When contacted Friday, Corwin Gooden, half-brother to Mr. Crooks,
said he didn’t want to comment until he’d had a chance to read through
Chief Beazley pointed out that the municipality’s crime rate has
dropped over the past three years, yet the public is more worried than
ever about safety.
"Nobody denies that the violent crime for a certain period was going up," he said.
But with more beat cops in the downtown and uptown areas, Chief Beazley said, robberies in peninsular Halifax have dropped in the first quarter of this year by 64 per cent over the same period last year.
Justice Minister Cecil Clarke, who called the report a "positive
next step," said no one wants country-leading statistics when it comes
"I do accept that we have challenges here," Mr. Clarke told
reporters. "But more importantly, we have the power of the partnerships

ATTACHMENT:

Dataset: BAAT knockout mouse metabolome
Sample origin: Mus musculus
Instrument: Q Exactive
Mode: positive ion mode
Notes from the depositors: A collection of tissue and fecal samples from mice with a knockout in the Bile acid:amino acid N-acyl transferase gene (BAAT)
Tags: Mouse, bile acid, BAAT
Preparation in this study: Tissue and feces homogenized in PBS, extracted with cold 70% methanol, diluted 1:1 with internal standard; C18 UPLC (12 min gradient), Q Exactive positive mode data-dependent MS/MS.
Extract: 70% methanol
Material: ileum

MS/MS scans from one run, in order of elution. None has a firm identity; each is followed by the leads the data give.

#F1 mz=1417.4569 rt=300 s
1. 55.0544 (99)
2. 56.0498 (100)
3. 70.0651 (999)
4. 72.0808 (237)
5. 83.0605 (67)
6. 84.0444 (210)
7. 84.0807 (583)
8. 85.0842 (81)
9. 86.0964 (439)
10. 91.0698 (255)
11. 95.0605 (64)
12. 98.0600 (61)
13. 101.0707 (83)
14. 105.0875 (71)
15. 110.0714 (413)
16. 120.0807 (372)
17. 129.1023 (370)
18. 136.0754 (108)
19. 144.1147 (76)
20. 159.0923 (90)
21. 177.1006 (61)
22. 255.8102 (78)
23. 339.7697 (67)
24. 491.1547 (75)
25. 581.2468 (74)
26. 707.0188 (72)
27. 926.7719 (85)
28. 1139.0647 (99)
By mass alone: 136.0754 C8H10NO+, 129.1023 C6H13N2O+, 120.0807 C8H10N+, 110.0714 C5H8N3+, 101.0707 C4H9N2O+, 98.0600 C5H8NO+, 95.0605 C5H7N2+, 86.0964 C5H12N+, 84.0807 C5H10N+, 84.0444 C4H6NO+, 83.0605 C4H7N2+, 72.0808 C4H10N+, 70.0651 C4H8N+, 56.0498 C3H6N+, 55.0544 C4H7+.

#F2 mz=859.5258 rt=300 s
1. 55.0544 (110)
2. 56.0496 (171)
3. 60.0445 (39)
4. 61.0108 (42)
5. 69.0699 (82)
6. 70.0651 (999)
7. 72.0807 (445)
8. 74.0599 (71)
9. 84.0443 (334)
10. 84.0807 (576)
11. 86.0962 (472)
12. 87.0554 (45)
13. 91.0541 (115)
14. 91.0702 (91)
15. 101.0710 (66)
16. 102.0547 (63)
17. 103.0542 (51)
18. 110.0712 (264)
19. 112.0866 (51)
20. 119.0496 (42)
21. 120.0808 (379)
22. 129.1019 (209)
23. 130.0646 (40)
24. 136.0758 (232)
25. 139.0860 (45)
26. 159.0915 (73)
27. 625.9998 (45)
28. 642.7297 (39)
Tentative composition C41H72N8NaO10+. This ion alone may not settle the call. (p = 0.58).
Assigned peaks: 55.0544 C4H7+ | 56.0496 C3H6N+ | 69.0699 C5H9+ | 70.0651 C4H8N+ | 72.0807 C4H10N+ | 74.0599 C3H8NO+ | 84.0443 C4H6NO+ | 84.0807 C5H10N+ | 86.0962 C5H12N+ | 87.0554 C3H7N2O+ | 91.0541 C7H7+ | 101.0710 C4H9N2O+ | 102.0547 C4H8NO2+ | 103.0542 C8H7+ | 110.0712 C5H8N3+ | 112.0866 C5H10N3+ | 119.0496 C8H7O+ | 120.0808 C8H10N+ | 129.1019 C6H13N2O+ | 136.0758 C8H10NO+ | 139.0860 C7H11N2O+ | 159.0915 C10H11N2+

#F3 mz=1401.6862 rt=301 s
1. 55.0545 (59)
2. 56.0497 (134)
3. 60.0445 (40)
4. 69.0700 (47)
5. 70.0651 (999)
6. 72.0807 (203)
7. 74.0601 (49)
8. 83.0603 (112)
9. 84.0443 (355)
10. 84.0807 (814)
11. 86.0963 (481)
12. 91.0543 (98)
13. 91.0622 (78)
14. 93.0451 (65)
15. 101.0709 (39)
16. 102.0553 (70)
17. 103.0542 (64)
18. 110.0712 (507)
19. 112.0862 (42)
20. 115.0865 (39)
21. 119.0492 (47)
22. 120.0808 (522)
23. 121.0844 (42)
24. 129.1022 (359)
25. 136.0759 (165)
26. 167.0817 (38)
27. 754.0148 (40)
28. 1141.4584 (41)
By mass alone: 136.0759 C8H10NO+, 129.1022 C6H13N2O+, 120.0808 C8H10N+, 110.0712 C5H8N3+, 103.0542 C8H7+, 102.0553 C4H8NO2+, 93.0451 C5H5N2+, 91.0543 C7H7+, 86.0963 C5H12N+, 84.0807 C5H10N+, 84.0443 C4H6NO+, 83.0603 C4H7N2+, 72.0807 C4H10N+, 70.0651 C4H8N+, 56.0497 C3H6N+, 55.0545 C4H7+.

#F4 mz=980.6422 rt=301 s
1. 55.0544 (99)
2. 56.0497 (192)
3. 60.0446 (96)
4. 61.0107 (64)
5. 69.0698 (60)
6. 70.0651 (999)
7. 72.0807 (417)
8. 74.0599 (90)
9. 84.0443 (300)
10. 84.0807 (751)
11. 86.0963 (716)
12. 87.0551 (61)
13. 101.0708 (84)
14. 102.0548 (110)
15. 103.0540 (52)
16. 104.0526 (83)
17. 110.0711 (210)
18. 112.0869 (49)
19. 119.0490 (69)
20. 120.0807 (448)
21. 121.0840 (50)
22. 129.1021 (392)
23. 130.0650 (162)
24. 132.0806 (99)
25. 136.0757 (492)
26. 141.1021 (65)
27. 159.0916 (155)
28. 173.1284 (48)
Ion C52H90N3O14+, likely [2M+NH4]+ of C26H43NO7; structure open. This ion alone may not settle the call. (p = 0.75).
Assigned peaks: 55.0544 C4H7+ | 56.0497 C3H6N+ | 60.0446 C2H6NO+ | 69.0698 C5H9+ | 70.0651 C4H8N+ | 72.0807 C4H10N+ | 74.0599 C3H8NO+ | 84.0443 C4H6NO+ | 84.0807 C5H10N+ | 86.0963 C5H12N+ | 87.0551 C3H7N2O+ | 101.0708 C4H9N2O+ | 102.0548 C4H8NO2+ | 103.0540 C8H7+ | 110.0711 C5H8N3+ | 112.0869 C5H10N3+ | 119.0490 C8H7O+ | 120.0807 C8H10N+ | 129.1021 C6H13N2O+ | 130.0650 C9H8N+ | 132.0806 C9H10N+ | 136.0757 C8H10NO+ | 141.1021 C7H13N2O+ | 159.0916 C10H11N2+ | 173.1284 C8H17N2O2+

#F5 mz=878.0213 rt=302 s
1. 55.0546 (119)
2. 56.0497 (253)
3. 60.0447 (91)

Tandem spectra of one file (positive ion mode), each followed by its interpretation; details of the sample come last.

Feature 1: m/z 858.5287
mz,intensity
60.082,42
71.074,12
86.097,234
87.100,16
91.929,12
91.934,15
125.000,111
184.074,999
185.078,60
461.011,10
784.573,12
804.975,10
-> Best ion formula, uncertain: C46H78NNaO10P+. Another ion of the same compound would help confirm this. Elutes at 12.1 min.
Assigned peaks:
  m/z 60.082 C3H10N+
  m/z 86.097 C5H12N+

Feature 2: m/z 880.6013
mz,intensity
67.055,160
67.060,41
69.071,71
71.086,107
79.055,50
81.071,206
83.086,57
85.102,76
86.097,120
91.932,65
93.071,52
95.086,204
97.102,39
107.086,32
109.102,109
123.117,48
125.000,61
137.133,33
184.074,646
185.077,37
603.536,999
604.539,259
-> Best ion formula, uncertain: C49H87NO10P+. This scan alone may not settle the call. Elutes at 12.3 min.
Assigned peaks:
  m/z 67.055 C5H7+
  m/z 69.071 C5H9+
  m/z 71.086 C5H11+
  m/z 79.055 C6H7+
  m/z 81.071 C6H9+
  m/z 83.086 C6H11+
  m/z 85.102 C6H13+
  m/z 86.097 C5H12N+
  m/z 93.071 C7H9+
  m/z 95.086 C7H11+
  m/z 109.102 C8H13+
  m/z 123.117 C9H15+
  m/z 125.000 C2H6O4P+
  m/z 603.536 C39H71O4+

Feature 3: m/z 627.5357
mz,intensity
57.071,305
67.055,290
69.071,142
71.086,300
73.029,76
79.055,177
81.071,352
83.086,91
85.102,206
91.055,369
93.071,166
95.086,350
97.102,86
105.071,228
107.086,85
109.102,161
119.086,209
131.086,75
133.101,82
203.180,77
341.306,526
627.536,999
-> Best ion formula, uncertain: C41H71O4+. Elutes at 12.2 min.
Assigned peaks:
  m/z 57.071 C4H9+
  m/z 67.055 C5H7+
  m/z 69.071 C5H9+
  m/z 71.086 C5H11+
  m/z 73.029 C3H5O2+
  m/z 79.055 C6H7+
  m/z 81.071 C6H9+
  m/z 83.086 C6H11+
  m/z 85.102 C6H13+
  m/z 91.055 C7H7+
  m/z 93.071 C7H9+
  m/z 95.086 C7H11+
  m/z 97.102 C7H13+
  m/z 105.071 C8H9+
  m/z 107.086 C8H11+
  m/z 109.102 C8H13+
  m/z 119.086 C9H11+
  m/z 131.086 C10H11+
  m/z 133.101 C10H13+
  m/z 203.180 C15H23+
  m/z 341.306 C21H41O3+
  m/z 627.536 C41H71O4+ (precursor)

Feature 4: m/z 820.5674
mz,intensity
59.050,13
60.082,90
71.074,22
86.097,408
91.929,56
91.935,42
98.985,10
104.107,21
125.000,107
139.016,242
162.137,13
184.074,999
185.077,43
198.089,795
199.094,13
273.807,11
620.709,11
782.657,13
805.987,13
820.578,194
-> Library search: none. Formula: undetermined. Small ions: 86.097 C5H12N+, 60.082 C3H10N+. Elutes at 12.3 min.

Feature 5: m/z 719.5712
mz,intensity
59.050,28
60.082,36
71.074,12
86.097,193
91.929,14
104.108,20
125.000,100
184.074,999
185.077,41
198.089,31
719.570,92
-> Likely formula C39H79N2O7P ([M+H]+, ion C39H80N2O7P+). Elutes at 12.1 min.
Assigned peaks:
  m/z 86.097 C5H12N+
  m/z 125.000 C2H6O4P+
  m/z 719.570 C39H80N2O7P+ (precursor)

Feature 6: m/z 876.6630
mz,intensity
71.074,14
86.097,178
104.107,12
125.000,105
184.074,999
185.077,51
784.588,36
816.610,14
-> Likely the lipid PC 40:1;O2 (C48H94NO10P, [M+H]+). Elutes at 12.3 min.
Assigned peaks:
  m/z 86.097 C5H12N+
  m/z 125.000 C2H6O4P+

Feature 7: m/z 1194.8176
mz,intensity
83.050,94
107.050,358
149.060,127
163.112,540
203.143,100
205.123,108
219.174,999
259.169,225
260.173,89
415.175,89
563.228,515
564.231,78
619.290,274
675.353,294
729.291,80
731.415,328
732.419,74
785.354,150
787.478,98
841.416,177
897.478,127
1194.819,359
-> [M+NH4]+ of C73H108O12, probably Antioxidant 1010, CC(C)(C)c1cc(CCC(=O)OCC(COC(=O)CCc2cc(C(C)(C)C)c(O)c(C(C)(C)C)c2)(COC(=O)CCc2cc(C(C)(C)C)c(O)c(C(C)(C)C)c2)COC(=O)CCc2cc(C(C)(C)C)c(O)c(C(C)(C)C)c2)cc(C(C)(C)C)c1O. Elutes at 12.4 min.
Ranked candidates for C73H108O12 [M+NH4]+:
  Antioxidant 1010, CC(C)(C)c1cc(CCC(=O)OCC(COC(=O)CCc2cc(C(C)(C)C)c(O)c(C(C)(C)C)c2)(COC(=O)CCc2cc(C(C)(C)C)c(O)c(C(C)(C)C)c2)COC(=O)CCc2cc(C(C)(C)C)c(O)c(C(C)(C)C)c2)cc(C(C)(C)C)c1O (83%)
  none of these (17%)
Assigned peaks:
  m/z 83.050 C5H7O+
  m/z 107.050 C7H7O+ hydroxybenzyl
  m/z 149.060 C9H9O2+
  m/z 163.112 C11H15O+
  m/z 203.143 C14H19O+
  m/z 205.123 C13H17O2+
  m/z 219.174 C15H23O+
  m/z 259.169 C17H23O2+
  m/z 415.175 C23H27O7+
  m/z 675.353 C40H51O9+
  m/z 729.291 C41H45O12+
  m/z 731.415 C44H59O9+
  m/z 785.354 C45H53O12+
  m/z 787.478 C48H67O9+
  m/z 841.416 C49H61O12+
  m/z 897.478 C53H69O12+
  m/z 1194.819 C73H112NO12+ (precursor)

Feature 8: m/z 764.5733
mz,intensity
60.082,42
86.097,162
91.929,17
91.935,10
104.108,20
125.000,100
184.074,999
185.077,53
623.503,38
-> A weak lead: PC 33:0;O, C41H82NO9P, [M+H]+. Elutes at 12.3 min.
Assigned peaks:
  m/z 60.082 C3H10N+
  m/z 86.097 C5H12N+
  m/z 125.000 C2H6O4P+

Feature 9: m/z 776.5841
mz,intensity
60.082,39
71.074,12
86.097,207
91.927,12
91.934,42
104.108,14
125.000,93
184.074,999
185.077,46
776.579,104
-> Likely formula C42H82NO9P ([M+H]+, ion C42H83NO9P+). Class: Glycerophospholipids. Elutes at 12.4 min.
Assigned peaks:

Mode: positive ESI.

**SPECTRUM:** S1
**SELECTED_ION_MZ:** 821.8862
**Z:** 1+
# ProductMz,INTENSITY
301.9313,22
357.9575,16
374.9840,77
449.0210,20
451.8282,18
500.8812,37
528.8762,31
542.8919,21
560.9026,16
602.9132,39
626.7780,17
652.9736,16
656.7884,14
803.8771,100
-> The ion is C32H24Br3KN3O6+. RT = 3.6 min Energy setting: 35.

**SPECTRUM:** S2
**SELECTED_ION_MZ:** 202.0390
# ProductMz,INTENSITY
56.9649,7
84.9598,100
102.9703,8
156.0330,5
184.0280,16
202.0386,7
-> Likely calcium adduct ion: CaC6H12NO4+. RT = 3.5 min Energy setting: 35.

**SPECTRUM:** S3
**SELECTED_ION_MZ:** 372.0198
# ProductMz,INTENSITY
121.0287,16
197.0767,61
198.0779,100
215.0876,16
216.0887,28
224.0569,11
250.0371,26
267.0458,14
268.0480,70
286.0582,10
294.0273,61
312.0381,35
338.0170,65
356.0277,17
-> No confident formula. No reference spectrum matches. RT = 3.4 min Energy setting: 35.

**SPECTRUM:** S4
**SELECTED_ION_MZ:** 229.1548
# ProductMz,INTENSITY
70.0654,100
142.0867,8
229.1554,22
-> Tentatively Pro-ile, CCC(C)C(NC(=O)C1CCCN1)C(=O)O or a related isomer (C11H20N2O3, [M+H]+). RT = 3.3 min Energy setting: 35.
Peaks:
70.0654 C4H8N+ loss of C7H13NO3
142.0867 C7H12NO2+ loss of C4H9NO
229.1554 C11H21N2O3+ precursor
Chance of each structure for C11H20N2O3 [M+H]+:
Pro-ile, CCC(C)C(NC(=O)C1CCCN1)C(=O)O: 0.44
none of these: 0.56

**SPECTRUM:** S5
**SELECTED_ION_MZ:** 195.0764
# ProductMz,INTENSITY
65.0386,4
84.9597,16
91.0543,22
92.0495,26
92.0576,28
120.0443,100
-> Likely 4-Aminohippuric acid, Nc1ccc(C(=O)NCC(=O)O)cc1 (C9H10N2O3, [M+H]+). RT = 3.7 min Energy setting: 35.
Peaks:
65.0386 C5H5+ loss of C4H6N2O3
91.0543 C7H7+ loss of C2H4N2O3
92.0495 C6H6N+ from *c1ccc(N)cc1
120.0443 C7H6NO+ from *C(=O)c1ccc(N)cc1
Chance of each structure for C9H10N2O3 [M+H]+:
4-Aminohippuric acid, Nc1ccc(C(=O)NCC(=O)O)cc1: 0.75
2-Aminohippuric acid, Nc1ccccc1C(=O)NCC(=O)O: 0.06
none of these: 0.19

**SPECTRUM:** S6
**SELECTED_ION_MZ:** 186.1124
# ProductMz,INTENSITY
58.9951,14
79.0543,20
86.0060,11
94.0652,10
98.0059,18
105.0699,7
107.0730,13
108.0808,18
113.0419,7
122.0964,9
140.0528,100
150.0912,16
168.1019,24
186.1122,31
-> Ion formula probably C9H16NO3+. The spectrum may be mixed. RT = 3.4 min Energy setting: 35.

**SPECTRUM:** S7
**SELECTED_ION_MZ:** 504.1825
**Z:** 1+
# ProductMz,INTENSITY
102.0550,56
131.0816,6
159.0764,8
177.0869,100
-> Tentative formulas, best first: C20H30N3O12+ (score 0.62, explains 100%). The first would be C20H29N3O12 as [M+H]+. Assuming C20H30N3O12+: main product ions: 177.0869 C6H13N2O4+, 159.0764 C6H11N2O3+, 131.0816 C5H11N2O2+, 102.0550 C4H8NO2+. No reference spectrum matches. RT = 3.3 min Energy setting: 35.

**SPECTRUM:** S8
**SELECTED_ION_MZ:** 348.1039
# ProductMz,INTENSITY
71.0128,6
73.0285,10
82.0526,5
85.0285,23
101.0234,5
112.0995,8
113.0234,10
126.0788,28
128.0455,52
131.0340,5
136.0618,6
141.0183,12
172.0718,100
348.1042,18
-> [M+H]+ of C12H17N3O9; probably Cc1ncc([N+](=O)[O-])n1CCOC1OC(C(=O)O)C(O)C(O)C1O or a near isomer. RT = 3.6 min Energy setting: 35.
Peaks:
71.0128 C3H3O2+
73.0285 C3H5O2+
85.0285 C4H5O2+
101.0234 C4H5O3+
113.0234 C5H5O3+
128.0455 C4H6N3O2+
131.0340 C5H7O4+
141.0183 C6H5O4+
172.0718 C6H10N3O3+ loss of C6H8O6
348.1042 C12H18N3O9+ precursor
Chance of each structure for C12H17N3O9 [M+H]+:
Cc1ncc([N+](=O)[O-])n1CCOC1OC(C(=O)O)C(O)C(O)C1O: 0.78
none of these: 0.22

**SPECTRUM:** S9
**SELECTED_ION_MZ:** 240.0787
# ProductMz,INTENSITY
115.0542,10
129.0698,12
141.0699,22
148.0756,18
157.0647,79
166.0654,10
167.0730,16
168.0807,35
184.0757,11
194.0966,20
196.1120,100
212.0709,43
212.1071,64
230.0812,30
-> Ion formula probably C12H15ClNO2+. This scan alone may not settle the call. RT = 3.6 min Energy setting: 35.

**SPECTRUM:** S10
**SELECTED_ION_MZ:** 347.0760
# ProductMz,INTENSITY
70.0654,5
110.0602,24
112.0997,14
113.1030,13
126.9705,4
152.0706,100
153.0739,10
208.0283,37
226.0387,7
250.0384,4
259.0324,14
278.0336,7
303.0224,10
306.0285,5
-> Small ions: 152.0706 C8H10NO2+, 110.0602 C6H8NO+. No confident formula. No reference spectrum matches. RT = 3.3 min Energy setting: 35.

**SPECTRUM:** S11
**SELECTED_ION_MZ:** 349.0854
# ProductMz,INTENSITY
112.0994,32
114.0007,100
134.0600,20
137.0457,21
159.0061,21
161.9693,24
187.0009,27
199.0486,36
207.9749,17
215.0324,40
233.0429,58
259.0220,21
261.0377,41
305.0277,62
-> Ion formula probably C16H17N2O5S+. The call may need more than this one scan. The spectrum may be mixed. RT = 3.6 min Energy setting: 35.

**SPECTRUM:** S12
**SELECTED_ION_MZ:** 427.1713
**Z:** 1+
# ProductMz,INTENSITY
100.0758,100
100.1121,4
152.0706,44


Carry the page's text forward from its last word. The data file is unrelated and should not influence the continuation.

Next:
that have come together. We will take the results of this latest study and we’ll put it into action as part of our wider and broader consultation."
Cole Harbour resident Mark Starratt knows first-hand of Halifax’s problem with violence.
"Certainly it’s real," he said Friday. "We have a bad reputation."
Mr. Starratt’s teenage son was swarmed and beaten in the doorway of
his home while doling out Halloween candy in 2006. The culprits were
never caught, he said.
Since the incident, Mr. Starratt hasn’t seen any more police in his
neighbourhood, either patrolling the streets or the pathways near Cole
Harbour Place and surrounding areas where other teens have been beaten
He wanted to see more police officers and specific plans to prevent violent crime, especially swarmings.
"They’re writing a big document that doesn’t do a darn bit of good towards anything," Mr. Starratt said.
"What’s in the report? An outline or a program that they could get
to perhaps down the road. They spend so much time talking about it that
nothing is ever going to happen, or if it does, by the time they
implement it, it’s useless programs.
"Programs, programs, programs — do something."